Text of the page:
So, how can HR professionals ensure a smooth return to office?
Regular communication is imperative to reduce workforce anxiety levels. In a climate of uncertainty, regular phone calls or virtual meetings can provide reassurance and peace of mind for both furloughed and non-furloughed employees. It ensures that all employees still feel part of a team as well as providing an opportunity to ask work-related questions and resolve queries that are causing worry. Lisa Finnegan, senior HR director at LinkedIn, has encouraged managers and colleagues to be open about their own wellbeing experiences, and to support friends and co-workers in similar positions.[vi]
Making the return to work as safe as possible:
We all know that we must wash our hands regularly and stay a safe distance, but what more can be done in the workspace to reduce fear for workers? There is the popular option of introducing a phased return into the office, which will limit the number of staff in the building and, in turn, reduce the risk of COVID-19 transmission. Alternatively, companies could introduce flexible working hours so that staff are not travelling in rush hour. Creating company guidelines are also effective, such as temperature tests on entering the building, one-way systems, and making it an obligation for all staff to clean their workspace at the beginning and end of the day. These are only a few examples that could greatly reduce the anxiety surrounding the COVID-19 risks. HR professionals and managers alike must ensure that health and safety measures are in place and communicated clearly prior to workforces returning.
Workspace personalisation and control:
An interesting theory has been suggested by Ben Channon, Head of Wellbeing at Assael Architecture. He believes that mental wellbeing will be more important than ever in our post-lockdown world, and proposes that giving employees more control over their work environments will help them feel calm, focused, and ready for work.[vii] This is supported by the Society for Human Resource Management survey, that highlighted ‘personalisation and control’ over work environments are shown to be key drivers of positive mental health. [viii] For example, allowing employees the space to decorate their work stations with desk lamps, plants, photographs – organised in a way that suits them – can bring familiarity and a sense of control over their workplace. Therefore, companies may have to be prepared to create a more adaptable environment, informed by the current impromptu home working situation to improve productivity and staff happiness.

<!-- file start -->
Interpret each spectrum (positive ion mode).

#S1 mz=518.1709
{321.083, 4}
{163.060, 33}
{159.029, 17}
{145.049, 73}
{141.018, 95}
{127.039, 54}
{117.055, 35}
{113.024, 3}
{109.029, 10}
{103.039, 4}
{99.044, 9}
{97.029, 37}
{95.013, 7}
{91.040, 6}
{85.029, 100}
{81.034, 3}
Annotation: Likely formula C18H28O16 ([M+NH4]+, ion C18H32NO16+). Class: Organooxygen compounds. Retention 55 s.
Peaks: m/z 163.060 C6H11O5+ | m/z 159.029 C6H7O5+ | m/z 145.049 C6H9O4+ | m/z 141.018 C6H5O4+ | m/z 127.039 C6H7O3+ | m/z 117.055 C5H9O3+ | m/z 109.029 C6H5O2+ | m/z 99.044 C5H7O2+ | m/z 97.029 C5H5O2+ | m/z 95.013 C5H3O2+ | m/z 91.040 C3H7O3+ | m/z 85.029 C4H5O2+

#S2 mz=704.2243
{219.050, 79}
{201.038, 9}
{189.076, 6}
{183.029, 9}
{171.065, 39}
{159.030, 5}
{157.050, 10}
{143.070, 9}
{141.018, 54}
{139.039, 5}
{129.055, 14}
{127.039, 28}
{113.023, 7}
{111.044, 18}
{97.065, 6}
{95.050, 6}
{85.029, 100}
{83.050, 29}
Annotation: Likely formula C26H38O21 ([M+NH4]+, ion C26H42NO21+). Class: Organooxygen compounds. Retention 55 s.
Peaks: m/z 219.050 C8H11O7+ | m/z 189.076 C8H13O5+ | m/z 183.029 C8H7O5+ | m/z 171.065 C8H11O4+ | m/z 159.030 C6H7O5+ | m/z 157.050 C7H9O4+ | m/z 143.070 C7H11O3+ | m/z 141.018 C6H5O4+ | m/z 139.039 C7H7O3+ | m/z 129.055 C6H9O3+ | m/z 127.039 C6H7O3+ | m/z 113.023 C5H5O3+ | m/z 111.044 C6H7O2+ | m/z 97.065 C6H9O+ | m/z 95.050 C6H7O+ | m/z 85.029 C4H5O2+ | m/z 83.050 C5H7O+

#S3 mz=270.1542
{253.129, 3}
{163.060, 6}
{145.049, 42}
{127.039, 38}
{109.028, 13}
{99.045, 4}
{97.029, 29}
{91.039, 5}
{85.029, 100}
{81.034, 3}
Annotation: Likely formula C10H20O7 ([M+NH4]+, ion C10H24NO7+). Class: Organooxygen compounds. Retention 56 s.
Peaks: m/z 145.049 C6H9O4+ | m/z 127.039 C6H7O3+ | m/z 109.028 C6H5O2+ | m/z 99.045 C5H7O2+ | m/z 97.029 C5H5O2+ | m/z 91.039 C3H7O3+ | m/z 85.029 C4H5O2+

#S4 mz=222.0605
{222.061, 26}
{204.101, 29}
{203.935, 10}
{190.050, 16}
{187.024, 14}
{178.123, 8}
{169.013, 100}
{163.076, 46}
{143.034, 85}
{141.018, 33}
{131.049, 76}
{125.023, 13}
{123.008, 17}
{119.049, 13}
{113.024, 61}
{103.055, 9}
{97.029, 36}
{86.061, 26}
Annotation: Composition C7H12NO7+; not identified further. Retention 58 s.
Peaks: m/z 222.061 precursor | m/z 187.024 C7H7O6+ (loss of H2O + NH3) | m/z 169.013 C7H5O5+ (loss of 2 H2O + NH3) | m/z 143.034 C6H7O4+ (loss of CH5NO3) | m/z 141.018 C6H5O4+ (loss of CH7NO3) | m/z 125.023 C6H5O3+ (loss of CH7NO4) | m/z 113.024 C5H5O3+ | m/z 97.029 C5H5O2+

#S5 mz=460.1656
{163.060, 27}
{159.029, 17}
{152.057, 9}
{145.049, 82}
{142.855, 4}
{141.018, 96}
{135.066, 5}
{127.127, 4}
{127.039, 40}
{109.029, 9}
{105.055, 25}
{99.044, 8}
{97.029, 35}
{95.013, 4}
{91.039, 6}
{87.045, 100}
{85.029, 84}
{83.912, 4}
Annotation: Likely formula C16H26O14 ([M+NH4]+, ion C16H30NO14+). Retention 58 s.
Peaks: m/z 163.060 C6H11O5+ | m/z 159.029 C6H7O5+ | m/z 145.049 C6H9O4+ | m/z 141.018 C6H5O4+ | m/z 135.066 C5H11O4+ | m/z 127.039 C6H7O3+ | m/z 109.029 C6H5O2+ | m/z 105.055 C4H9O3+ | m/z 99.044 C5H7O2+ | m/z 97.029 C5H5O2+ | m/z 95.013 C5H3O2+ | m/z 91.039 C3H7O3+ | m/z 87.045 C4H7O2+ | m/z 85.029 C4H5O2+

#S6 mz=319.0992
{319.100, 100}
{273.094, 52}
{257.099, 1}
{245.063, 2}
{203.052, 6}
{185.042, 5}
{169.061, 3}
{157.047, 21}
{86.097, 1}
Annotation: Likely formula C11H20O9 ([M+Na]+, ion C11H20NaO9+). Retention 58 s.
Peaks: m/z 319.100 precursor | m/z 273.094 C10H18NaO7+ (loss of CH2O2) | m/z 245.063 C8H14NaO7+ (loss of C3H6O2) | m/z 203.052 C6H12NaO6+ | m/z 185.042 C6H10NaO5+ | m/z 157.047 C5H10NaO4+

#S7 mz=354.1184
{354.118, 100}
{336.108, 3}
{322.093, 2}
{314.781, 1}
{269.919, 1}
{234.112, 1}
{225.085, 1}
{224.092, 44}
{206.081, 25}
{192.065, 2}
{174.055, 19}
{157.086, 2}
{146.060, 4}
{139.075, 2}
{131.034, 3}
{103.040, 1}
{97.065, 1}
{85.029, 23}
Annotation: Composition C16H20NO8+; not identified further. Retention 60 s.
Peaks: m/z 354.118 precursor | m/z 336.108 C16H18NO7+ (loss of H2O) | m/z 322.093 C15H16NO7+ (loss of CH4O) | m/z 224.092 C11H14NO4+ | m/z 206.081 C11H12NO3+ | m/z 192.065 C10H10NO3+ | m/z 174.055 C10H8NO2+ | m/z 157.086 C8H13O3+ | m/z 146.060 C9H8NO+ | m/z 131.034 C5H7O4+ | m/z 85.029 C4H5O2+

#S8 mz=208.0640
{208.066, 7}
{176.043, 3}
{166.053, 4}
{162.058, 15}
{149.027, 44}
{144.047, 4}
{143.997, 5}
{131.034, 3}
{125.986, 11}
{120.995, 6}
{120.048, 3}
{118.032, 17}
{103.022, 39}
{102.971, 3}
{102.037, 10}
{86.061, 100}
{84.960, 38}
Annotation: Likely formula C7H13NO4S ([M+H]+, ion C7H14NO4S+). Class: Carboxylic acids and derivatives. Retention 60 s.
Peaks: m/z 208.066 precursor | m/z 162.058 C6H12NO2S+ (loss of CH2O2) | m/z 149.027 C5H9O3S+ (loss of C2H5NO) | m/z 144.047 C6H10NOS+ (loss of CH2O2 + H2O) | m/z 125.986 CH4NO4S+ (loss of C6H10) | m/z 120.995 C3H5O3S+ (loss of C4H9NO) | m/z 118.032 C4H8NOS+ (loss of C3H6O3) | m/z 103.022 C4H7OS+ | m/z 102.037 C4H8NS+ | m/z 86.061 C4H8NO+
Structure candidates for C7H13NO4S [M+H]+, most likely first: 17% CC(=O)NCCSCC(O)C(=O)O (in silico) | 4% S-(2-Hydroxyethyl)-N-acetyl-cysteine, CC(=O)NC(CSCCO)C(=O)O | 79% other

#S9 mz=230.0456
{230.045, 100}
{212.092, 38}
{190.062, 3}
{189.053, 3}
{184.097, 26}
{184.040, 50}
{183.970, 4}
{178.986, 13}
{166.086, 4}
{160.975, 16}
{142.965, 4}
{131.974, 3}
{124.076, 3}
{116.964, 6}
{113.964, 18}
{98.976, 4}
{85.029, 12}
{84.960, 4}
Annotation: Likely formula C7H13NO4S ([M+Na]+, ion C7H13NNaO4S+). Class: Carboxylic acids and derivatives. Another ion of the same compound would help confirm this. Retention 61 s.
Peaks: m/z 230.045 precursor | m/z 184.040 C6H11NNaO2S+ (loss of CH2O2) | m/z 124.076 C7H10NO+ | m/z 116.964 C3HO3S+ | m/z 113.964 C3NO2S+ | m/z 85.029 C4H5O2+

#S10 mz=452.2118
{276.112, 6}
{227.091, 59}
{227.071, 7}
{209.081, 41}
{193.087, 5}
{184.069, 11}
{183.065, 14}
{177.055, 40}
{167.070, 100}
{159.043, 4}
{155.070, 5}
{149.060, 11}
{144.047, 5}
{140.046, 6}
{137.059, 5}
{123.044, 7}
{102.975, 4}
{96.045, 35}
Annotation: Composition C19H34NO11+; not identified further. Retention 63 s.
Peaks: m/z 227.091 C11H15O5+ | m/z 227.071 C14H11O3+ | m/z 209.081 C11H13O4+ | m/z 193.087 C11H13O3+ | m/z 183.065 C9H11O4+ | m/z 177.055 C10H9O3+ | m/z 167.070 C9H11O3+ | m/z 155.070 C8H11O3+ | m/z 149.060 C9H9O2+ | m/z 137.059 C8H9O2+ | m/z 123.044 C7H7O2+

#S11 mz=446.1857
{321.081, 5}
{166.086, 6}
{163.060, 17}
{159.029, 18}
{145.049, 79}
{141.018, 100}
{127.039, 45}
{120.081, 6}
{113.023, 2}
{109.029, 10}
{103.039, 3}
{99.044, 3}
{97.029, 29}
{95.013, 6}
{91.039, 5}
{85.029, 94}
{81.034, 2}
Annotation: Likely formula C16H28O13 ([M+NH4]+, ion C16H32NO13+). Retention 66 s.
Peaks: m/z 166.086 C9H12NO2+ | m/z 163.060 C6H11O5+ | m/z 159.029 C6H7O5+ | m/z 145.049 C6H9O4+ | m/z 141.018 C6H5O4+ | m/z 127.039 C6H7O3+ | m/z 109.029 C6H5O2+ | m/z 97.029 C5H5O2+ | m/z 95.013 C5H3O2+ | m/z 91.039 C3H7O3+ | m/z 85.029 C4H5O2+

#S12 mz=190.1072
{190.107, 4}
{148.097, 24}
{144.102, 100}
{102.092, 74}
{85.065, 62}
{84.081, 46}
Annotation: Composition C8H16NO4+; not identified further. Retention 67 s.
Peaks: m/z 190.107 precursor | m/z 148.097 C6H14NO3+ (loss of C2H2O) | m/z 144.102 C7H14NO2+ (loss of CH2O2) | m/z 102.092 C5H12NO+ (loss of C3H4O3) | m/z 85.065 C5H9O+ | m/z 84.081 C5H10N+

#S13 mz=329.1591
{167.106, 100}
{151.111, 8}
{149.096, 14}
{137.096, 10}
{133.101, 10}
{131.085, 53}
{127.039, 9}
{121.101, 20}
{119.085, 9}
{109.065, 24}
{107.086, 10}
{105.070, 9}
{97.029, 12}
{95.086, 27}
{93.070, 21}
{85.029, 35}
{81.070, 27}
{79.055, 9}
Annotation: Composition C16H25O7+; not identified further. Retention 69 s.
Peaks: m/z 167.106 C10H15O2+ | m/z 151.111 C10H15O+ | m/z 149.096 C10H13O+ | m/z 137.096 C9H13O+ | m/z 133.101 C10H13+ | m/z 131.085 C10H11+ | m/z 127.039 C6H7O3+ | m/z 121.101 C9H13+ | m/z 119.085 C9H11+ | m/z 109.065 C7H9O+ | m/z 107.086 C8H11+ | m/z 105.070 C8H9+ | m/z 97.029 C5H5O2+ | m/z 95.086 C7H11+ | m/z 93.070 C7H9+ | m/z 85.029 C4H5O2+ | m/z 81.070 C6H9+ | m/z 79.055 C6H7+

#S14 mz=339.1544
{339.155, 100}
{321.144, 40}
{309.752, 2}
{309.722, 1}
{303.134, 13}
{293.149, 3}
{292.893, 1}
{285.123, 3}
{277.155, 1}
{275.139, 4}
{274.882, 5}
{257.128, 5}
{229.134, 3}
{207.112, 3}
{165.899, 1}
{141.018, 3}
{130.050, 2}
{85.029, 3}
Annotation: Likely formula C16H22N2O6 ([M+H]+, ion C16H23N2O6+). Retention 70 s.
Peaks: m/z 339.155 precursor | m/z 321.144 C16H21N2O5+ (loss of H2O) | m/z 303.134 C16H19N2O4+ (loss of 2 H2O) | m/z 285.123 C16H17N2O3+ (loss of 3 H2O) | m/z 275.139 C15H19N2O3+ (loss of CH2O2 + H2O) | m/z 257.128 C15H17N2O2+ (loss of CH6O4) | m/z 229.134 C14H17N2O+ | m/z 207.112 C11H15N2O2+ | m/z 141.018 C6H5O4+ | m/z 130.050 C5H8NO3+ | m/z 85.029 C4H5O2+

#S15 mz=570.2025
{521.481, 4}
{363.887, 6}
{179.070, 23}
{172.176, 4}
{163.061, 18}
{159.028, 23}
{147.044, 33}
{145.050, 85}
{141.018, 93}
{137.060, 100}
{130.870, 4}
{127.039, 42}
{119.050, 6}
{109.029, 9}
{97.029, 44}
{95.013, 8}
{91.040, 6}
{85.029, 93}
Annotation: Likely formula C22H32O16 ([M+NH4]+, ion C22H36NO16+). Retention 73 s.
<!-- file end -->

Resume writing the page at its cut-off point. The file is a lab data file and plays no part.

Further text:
To summarise, everyone is keen to get back to normality and we can all agree that a routine and stimulating work is extremely beneficial for mental health. Yet, HR professionals cannot overlook the clear impact that these unprecedented times have had on the mental wellbeing of the workforce. By recognising this and planning accordingly, companies are more likely to bring back a positive and productive workforce. Do you feel that your workforce is mentally prepared to return to work?